Bock’s Office: ‘Sonic the Hedgehog’ has electric visuals, but story is too grounded to crackle
If you thought the premise of plumber siblings battling dinosaurs was too far-fetched or a talking squirrel with a Sherlock Holmes hat was too self-aware, perhaps there’s a happy medium with a video game movie that promptly pumps the brakes when things get too creative.
And so we have “Sonic the Hedgehog.”
In the sleepy town of Green Hills, Montana, Tom Wachowski (James Marsden) rarely has his hands full as the local lawman.
Upholding the position of sheriff, the busiest part of his day is directing traffic while a family of ducks crosses Main Street.
More than ready for a change, Tom is on the verge of accepting a new role as a beat cop in San Francisco as he and his wife Maddie (Tika Sumpter) anticipate moving to the big city. When a massive electrical outage hits Green Hills and the majority of the Pacific Northwest, Tom isn’t too fazed by the lack of power.
That is, until he learns the reason for this phenomenon is right under his nose as he discovers a wise-cracking creature in his own garage.
The mysterious blue animal goes by the name Sonic (voice of Ben Schwartz) and is a super-speedster from another planet who has been living incognito on Earth for a decade.
While Sonic has been observing Tom and his circle of friends for years from a distance, the shocked sheriff has no clue why he’s been brought together with this unpredictable alien who seems to know everything about him and suddenly needs his help.
There’s also precious little time for the two to get acquainted as the United States government is most intrigued by the sudden electromagnetic pulse, sending an eccentric scientist (Jim Carrey) to investigate the incident.
Marsden seems to be Hollywood’s go-to guy when it comes to buddying up to computer-generated rodents, and like Pip the chipmunk in “Enchanted” and the Easter Bunny in “Hop,” he manages to make second fiddle look entertaining if nothing else.
As you’d expect, the only reason Tom is at all intriguing is his interaction with the extraterrestrial he’s suddenly partnered with, one who refers to him as “Donut Lord,” the result of watching the sheriff indulge his sweet tooth for so long.
Schwartz provides plenty of pow as Sonic, a planet-hopping fugitive with a love for humans and their pop culture who has avoided being found thanks to the unimaginable natural speed that led to him leaving his own world and holing up on Earth.
When you can zip along 300 miles per hour — if the reading from Tom’s radar gun is accurate — it’s only understandable that you could only read so many “Flash” comic books, give a terrified turtle a lightning-fast ride, or play ping-pong by yourself so many times before you decide to unleash your full running potential and build up a tremendous electrical occurrence.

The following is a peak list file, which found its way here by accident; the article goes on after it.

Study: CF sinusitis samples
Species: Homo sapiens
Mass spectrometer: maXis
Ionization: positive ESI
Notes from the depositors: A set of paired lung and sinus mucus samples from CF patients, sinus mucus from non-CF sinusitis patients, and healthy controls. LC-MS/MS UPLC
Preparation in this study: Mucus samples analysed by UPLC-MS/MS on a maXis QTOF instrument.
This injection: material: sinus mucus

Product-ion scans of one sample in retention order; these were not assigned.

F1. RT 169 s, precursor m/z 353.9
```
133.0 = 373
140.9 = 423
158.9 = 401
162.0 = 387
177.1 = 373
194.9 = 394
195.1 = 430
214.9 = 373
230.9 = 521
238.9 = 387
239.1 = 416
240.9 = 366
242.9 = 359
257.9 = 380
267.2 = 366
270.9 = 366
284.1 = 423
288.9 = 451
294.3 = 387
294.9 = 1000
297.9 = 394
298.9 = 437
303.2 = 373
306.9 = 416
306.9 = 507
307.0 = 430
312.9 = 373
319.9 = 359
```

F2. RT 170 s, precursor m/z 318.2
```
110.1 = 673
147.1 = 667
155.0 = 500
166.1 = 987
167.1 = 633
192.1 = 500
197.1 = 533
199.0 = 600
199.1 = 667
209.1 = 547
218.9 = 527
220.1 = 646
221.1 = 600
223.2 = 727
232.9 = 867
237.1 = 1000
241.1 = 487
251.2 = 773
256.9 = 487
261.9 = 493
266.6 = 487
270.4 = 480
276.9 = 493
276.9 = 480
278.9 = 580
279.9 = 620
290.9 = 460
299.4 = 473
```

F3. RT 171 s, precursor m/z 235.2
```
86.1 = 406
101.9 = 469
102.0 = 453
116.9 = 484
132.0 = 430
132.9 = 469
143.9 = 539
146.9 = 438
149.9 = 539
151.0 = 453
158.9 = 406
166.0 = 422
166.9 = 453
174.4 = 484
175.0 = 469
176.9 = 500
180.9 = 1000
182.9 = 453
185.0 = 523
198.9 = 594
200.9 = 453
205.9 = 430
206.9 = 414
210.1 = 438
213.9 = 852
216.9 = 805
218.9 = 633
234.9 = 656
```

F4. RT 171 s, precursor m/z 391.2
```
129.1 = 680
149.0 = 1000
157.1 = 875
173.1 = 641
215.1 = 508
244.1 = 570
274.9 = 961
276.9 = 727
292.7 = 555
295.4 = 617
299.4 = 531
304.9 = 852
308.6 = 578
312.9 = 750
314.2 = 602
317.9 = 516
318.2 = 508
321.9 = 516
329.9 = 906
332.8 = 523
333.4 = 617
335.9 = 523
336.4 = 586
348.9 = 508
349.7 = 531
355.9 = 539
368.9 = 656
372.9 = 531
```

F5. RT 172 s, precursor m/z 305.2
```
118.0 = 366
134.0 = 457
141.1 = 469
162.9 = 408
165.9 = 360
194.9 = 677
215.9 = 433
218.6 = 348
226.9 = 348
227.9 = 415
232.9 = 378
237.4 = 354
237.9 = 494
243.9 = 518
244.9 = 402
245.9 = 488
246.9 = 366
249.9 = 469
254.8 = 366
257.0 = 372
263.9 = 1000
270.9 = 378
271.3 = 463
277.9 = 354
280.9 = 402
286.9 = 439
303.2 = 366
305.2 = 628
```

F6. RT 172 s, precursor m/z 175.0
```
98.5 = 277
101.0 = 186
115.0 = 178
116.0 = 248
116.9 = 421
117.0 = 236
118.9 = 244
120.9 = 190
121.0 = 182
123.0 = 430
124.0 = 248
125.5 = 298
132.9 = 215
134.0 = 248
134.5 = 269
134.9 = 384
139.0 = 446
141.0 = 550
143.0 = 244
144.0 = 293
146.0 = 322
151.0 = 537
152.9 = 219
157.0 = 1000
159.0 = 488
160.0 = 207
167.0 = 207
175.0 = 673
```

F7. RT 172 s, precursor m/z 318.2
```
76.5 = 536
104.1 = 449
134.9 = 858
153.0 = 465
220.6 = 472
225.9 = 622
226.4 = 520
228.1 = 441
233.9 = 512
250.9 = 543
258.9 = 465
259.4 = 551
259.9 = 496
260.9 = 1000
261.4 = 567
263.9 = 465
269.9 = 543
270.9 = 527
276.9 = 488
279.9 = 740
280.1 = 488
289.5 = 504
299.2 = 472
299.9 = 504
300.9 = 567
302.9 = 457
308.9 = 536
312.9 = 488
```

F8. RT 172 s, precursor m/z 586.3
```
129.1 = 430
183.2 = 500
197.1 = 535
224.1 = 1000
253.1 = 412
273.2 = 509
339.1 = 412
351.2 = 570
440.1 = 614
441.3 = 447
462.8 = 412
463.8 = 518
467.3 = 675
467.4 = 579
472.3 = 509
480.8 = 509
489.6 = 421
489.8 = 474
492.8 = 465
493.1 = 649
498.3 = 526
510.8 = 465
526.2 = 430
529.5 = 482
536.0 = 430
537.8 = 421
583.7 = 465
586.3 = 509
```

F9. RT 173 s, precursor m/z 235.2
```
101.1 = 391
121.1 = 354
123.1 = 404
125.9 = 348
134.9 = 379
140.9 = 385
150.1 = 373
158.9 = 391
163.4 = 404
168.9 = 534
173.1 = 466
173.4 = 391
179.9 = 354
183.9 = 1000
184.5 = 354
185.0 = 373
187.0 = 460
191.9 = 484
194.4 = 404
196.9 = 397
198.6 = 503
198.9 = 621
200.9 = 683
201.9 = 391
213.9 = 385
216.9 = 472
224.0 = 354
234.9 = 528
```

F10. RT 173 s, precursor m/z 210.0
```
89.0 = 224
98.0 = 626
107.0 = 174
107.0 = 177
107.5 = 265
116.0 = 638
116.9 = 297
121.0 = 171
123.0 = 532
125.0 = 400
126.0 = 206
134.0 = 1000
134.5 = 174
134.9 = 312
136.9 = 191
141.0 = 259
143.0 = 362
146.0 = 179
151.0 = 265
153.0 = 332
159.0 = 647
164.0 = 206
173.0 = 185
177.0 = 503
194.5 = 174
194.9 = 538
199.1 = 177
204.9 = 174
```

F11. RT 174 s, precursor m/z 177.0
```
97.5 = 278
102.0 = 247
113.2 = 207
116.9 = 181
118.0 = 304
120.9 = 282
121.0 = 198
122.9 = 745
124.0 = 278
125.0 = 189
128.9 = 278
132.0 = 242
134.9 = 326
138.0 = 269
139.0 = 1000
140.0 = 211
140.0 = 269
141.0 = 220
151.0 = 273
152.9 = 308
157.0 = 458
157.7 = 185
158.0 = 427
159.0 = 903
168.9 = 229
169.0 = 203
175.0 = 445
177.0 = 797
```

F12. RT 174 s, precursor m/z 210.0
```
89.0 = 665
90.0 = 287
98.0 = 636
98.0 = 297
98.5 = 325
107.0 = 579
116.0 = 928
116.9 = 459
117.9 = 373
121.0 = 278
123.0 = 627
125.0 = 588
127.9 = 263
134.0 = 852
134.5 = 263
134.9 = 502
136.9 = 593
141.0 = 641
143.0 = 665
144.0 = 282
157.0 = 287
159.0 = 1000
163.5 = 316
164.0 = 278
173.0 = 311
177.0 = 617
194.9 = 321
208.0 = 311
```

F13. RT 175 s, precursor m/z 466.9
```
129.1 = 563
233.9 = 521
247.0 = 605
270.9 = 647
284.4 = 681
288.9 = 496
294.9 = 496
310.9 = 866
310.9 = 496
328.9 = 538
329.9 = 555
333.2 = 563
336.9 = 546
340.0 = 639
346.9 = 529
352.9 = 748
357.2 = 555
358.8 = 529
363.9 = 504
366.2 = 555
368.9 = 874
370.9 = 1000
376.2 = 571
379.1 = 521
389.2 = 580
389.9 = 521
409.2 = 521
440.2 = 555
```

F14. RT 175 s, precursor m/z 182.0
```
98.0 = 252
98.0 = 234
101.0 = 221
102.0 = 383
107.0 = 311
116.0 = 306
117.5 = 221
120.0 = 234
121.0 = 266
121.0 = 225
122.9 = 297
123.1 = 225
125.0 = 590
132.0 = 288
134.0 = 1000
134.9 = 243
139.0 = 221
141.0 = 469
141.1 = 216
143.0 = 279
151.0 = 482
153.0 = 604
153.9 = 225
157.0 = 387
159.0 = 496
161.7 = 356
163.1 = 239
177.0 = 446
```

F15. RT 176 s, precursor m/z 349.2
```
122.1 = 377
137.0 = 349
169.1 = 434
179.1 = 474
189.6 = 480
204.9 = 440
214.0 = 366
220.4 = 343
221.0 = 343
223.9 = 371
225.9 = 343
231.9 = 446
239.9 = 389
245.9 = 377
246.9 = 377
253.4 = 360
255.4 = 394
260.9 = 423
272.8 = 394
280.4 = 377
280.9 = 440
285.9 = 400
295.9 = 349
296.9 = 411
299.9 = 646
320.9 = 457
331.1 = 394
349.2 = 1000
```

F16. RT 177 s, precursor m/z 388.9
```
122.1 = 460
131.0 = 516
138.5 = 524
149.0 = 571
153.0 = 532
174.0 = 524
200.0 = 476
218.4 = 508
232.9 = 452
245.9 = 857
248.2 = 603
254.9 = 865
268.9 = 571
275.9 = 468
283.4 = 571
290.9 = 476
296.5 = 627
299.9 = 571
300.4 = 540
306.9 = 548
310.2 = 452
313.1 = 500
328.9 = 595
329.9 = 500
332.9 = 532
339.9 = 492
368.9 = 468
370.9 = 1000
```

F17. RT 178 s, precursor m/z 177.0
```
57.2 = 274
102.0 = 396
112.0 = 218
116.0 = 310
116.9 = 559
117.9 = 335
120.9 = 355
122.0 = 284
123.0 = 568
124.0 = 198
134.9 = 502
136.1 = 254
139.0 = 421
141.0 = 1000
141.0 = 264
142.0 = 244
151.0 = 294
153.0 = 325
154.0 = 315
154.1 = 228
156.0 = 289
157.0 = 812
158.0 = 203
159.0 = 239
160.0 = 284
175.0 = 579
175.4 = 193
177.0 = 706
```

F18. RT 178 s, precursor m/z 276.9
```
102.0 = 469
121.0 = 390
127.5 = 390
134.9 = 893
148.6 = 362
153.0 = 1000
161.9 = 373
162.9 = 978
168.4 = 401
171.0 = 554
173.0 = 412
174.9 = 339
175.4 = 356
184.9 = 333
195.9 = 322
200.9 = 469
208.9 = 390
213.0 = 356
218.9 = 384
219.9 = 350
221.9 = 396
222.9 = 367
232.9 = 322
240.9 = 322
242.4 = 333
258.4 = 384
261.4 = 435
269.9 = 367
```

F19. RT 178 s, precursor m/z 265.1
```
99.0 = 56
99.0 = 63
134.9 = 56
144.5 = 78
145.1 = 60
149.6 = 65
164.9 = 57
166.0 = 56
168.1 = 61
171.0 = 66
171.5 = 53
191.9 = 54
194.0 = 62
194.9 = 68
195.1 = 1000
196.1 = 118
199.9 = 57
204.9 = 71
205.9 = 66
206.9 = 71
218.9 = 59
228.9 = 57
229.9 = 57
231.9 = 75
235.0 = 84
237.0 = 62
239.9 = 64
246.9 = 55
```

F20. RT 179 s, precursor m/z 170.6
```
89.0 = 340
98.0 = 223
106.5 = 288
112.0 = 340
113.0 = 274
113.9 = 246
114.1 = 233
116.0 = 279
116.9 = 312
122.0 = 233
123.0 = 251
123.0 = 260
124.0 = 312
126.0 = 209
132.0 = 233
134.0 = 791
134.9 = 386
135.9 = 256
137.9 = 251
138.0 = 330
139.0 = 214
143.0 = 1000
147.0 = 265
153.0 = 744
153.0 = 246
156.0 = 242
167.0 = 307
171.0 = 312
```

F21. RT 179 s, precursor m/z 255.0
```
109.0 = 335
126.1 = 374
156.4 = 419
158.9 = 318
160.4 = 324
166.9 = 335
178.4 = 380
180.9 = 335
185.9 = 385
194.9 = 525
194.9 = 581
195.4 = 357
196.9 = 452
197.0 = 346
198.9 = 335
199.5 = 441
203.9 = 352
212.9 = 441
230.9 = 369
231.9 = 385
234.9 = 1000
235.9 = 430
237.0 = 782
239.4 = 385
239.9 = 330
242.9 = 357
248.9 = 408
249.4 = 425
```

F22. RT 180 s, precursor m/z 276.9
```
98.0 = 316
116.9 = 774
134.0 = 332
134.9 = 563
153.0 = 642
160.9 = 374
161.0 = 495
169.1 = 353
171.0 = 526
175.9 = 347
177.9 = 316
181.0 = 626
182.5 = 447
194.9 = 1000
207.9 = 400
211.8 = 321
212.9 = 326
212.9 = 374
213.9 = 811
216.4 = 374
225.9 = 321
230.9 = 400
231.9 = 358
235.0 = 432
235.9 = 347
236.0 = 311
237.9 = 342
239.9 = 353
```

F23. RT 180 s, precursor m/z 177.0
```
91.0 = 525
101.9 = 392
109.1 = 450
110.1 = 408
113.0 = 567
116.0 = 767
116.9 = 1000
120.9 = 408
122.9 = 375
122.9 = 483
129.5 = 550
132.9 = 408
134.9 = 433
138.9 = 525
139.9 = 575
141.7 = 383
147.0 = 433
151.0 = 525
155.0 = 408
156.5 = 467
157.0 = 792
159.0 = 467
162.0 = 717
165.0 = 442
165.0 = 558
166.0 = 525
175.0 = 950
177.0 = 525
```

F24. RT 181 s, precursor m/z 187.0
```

Enter Dr. Robotnik, with Carrey in one of his hammiest character roles in years as a technical genius whose immeasurable intelligence is exceeded only by his arrogance with a belief that humanity is obsolete and he’s the one to lead the planet into a new age of machinery.
If only he had an infinite power source… Maybe one with pulsating electric quills and a pair of red sneakers?
The big screen adaptation of Sega’s signature video game character has been a long time coming, though fans were no doubt willing to wait a little past the planned Christmas release date after initial trailers showed Sonic’s mangled visage with less cartoony facial features.
If creators were willing to go back in and fix that, it’s curious that they didn’t want to add a few more minutes to the movie’s prologue, which gives the briefest of explanations for Sonic’s origin, something that might have been a good example of world-building, only for the story to be rushed along to put him on Earth.
Why would we want to know why he’s being raised by a giant owl and pursued by ninjas when we can watch Sonic watch a Keanu Reeves movie over someone’s shoulder?
Yes, “Speed.” Hysterical pun.
The gamers who grew up with this hedgehog may take or leave the latest turn in his chronology, since there’s already been animated works and plenty of entries in his video game history which spin a better backstory.
A target audience of younger kids seems more likely to be impressed by the narrative if not the variety of tech that Robotnik uses in his pursuit of our protagonist, although a lot of Carrey’s references will whiz right by them.
The fact that he looks like the end result of Joseph Stalin with a hipster mustache makeover also isn’t bound to land with many viewers.
With a long list of horrible video game movies preceding it, “Sonic the Hedgehog” is by no means the worst offender, though it lacks the “so bad it’s good” sense of irony as well as the nostalgia that makes some of its brethren worth watching.
Still, if this is the direction moviemakers want to go, the finale is an indicator that any inevitable sequels could get the footing right now that we’ve taken the first steps.
Well, Paramount, let’s get off and running!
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